Alameda's U.S.S. Hornet played key role in Apollo 11 mission

Tuesday marked the 50th Anniversary of the Apollo 11 mission to the moon-- one of mankind’s greatest scientific achievements.

It was on this day in 1969 that the crew “Apollo 11” blasted off from the Kennedy Space Center in Florida.

KTVU was on board the U.S.S. Hornet Tuesday for a private event to mark the occasion. The ship actually played a critical role in this historical moment. The ship was assigned to the recovery mission when the command module splashed down into the Pacific Ocean. 

We spoke with two crew members who both offered very different perspectives: one by air and the other by sea. One crew member was an officer at the time in charge of the swim teams. John McLachlen watched from inside a helicopter as the command module descended. His team was also in charge of keeping the module afloat once it touched the water. He described the moment they first spotted the module in the sky.

“We could see the fireball from the command module as it was re-entering. That was extremely exciting, and then we didn't see it for a minute or two probably because of clouds. Then all of a sudden we looked up and right above us it was coming down,” said McLachlen.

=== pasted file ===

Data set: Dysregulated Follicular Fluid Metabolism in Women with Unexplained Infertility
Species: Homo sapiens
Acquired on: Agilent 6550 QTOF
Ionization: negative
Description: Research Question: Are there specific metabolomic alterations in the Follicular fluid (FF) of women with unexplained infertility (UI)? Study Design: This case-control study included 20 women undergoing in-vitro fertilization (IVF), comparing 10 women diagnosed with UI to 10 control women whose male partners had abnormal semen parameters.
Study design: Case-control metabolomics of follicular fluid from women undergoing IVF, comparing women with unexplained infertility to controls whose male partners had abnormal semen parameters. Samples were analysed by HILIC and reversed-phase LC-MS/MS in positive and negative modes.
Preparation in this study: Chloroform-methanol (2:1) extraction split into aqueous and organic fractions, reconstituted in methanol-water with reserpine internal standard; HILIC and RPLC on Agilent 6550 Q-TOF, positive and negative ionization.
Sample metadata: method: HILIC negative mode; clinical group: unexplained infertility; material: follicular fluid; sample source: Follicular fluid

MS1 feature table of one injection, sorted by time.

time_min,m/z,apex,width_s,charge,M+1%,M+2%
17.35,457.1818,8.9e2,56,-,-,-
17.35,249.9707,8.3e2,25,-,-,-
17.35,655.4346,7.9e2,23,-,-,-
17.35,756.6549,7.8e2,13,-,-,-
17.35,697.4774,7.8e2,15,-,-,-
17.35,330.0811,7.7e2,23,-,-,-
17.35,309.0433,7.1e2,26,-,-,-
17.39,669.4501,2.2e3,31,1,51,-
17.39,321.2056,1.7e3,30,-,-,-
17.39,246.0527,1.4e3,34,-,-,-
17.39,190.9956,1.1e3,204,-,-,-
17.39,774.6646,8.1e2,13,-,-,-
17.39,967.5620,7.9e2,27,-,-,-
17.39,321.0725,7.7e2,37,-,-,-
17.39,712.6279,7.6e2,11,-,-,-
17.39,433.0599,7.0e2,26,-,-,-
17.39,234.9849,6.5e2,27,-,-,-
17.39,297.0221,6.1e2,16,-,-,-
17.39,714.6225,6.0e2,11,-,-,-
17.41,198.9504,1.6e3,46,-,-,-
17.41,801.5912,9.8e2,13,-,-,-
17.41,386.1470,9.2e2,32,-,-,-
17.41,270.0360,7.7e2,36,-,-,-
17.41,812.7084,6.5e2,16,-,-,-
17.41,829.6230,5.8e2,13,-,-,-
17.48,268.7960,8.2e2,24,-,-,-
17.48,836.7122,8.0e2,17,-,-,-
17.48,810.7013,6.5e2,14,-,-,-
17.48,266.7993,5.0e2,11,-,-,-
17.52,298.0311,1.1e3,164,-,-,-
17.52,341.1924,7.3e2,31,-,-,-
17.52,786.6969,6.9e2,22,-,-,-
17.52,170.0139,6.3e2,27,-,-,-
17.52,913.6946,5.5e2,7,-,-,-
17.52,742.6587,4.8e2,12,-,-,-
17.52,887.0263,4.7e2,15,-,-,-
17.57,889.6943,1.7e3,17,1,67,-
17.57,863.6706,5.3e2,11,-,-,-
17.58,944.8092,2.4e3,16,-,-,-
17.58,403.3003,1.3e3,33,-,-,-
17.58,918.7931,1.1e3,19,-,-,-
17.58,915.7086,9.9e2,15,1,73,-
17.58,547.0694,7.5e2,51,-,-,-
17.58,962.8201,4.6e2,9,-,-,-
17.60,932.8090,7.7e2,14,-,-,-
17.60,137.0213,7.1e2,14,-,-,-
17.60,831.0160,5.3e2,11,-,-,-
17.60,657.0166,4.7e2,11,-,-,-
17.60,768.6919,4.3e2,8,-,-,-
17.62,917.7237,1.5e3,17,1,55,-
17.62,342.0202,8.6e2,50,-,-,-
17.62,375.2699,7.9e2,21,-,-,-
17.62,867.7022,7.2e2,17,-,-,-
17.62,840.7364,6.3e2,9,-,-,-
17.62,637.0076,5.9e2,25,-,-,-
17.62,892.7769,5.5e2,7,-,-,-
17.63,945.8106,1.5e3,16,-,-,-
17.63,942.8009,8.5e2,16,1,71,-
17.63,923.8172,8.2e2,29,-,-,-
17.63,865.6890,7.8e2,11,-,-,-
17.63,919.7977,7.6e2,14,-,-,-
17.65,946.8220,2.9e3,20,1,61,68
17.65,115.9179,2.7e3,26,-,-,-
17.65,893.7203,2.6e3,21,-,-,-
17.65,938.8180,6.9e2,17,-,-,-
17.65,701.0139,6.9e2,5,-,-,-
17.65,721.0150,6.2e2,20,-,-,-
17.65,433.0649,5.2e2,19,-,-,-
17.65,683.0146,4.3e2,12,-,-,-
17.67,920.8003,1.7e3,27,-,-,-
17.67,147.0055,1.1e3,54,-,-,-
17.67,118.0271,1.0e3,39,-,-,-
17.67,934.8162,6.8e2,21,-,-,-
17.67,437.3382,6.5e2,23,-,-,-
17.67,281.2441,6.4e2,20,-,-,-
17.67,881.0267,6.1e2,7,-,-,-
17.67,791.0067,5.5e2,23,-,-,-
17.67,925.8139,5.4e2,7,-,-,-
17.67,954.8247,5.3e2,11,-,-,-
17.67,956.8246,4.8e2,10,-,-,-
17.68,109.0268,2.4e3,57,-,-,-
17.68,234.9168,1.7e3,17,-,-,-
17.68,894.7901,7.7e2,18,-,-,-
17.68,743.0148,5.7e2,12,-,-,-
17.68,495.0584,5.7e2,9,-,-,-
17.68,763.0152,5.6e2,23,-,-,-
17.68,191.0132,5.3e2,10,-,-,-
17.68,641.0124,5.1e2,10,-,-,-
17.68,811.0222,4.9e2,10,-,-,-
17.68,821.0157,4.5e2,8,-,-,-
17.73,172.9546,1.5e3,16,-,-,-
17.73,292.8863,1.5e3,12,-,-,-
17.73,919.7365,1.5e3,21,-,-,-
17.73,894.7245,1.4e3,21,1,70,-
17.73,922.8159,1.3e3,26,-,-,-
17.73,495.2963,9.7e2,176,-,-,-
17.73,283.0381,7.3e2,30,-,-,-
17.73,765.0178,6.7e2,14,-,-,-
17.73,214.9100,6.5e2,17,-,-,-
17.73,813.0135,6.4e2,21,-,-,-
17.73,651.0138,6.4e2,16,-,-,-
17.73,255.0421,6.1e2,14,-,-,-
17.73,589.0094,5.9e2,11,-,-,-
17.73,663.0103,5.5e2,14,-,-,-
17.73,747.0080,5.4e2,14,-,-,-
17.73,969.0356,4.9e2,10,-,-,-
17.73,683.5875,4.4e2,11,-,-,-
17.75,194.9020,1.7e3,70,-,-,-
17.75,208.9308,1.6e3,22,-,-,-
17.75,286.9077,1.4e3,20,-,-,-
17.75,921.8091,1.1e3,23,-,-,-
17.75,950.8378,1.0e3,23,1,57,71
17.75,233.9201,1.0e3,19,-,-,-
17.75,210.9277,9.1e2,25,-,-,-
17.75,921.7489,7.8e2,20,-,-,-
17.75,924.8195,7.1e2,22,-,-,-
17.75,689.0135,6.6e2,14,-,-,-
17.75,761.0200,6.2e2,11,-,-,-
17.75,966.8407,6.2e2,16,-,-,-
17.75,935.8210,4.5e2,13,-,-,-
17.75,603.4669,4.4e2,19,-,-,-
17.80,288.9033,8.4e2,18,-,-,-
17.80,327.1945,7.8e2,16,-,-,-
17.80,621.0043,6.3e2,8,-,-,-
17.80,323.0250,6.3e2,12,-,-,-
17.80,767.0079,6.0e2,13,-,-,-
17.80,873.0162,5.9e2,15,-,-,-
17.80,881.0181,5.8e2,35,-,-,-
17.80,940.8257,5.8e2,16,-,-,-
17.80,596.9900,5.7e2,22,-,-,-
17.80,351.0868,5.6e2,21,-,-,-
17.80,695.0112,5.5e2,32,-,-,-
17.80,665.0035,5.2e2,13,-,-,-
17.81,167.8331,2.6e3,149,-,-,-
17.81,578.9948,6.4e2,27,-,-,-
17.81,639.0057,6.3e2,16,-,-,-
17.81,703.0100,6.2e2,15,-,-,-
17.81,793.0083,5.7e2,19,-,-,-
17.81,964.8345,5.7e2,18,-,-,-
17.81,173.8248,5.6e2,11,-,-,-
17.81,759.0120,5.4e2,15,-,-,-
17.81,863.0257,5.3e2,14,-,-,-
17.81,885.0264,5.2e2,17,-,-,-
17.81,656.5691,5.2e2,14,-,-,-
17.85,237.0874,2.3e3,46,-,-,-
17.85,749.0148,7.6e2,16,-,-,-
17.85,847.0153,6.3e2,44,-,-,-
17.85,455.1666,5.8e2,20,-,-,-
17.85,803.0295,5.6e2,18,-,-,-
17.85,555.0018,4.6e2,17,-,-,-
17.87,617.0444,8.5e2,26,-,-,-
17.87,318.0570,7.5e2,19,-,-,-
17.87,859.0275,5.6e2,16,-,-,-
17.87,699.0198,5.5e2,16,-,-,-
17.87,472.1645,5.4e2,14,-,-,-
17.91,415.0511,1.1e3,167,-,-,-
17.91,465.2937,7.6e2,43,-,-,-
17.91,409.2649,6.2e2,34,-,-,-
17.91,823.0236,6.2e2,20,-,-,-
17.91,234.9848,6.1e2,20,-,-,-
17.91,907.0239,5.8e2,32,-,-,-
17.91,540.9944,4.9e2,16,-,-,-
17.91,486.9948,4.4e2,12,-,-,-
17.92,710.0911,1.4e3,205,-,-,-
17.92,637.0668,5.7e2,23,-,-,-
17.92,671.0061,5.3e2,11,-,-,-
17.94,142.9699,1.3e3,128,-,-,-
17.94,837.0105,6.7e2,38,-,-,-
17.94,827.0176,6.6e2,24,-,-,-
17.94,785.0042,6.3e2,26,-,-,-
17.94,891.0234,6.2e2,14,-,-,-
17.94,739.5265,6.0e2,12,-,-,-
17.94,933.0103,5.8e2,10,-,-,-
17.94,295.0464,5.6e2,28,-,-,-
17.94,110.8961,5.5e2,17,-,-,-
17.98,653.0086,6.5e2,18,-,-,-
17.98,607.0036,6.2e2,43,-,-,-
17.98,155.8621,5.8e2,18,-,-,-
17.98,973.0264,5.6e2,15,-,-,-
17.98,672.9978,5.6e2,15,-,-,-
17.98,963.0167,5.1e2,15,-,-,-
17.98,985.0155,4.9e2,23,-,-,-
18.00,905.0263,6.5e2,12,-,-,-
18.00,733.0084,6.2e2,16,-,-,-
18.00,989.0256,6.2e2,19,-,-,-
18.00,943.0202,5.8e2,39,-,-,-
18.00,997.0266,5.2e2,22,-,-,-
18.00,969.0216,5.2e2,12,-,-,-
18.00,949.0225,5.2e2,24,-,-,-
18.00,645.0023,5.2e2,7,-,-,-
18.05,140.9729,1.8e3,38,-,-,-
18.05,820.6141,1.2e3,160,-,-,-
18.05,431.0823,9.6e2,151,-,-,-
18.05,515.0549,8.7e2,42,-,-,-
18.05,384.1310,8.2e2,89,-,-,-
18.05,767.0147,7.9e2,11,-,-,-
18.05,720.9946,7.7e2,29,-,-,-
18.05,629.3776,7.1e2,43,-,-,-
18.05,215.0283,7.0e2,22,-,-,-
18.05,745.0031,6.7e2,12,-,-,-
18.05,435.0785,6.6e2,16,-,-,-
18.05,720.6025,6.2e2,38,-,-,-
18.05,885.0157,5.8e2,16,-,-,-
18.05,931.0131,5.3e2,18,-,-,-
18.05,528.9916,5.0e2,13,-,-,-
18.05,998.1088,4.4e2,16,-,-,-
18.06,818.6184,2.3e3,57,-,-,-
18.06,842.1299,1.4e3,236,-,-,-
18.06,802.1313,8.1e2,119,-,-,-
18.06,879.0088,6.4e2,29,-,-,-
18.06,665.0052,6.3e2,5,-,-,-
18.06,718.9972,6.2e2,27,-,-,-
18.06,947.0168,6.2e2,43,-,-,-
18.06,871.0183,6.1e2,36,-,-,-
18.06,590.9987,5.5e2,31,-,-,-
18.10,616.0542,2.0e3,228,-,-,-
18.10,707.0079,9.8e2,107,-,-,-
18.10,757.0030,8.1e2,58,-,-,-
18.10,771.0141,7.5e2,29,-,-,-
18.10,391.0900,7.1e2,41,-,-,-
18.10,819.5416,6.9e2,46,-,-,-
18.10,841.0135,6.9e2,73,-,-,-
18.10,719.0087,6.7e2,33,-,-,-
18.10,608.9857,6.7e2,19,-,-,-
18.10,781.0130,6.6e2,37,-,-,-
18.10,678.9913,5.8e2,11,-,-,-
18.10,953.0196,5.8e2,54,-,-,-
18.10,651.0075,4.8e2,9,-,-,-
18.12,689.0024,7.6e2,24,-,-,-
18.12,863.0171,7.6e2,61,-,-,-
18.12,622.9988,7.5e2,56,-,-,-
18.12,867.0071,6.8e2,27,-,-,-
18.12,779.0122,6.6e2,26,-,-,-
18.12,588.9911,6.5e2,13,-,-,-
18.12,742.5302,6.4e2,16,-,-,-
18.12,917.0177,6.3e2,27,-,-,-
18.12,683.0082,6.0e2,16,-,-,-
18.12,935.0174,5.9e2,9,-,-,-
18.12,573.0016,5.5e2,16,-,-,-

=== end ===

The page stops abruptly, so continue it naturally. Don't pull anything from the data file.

Once the module splashed down, the astronauts were brought onto the ship for the welcome home celebration with President Nixon. 

Navy sailor Larry Silva was 19-years-old at the time and had a funny story to tell. He says he was responsible for making sure President Nixon didn't trip over the cables that the TV crews brought on-board. He said there was one very intense moment when the president was walking next to the cable and he was nervous that he might trip, but all went well. 

Silva says he had the best seat on the ship for that special moment in history.

“From the time the president arrived to our last recovery of the aircraft that afternoon, I was able to see a 360 degree view of the whole recovery,” said Silva.

Cisco Webex assisted with a live stream of the gala at the Kennedy Space Center, and connected the crew members in Alameda with Apollo astronauts who were attending the gala. 

Interestingly enough, upon their return, the astronauts went from one small space to another. They were quarantined in an Airstream trailer for 21 days due to fears of contamination from the moon. The actual trailer is displayed on the ship. 

Proceeds from the event benefit the Aldrin Family Foundation and the Astronaut Scholarship Foundation.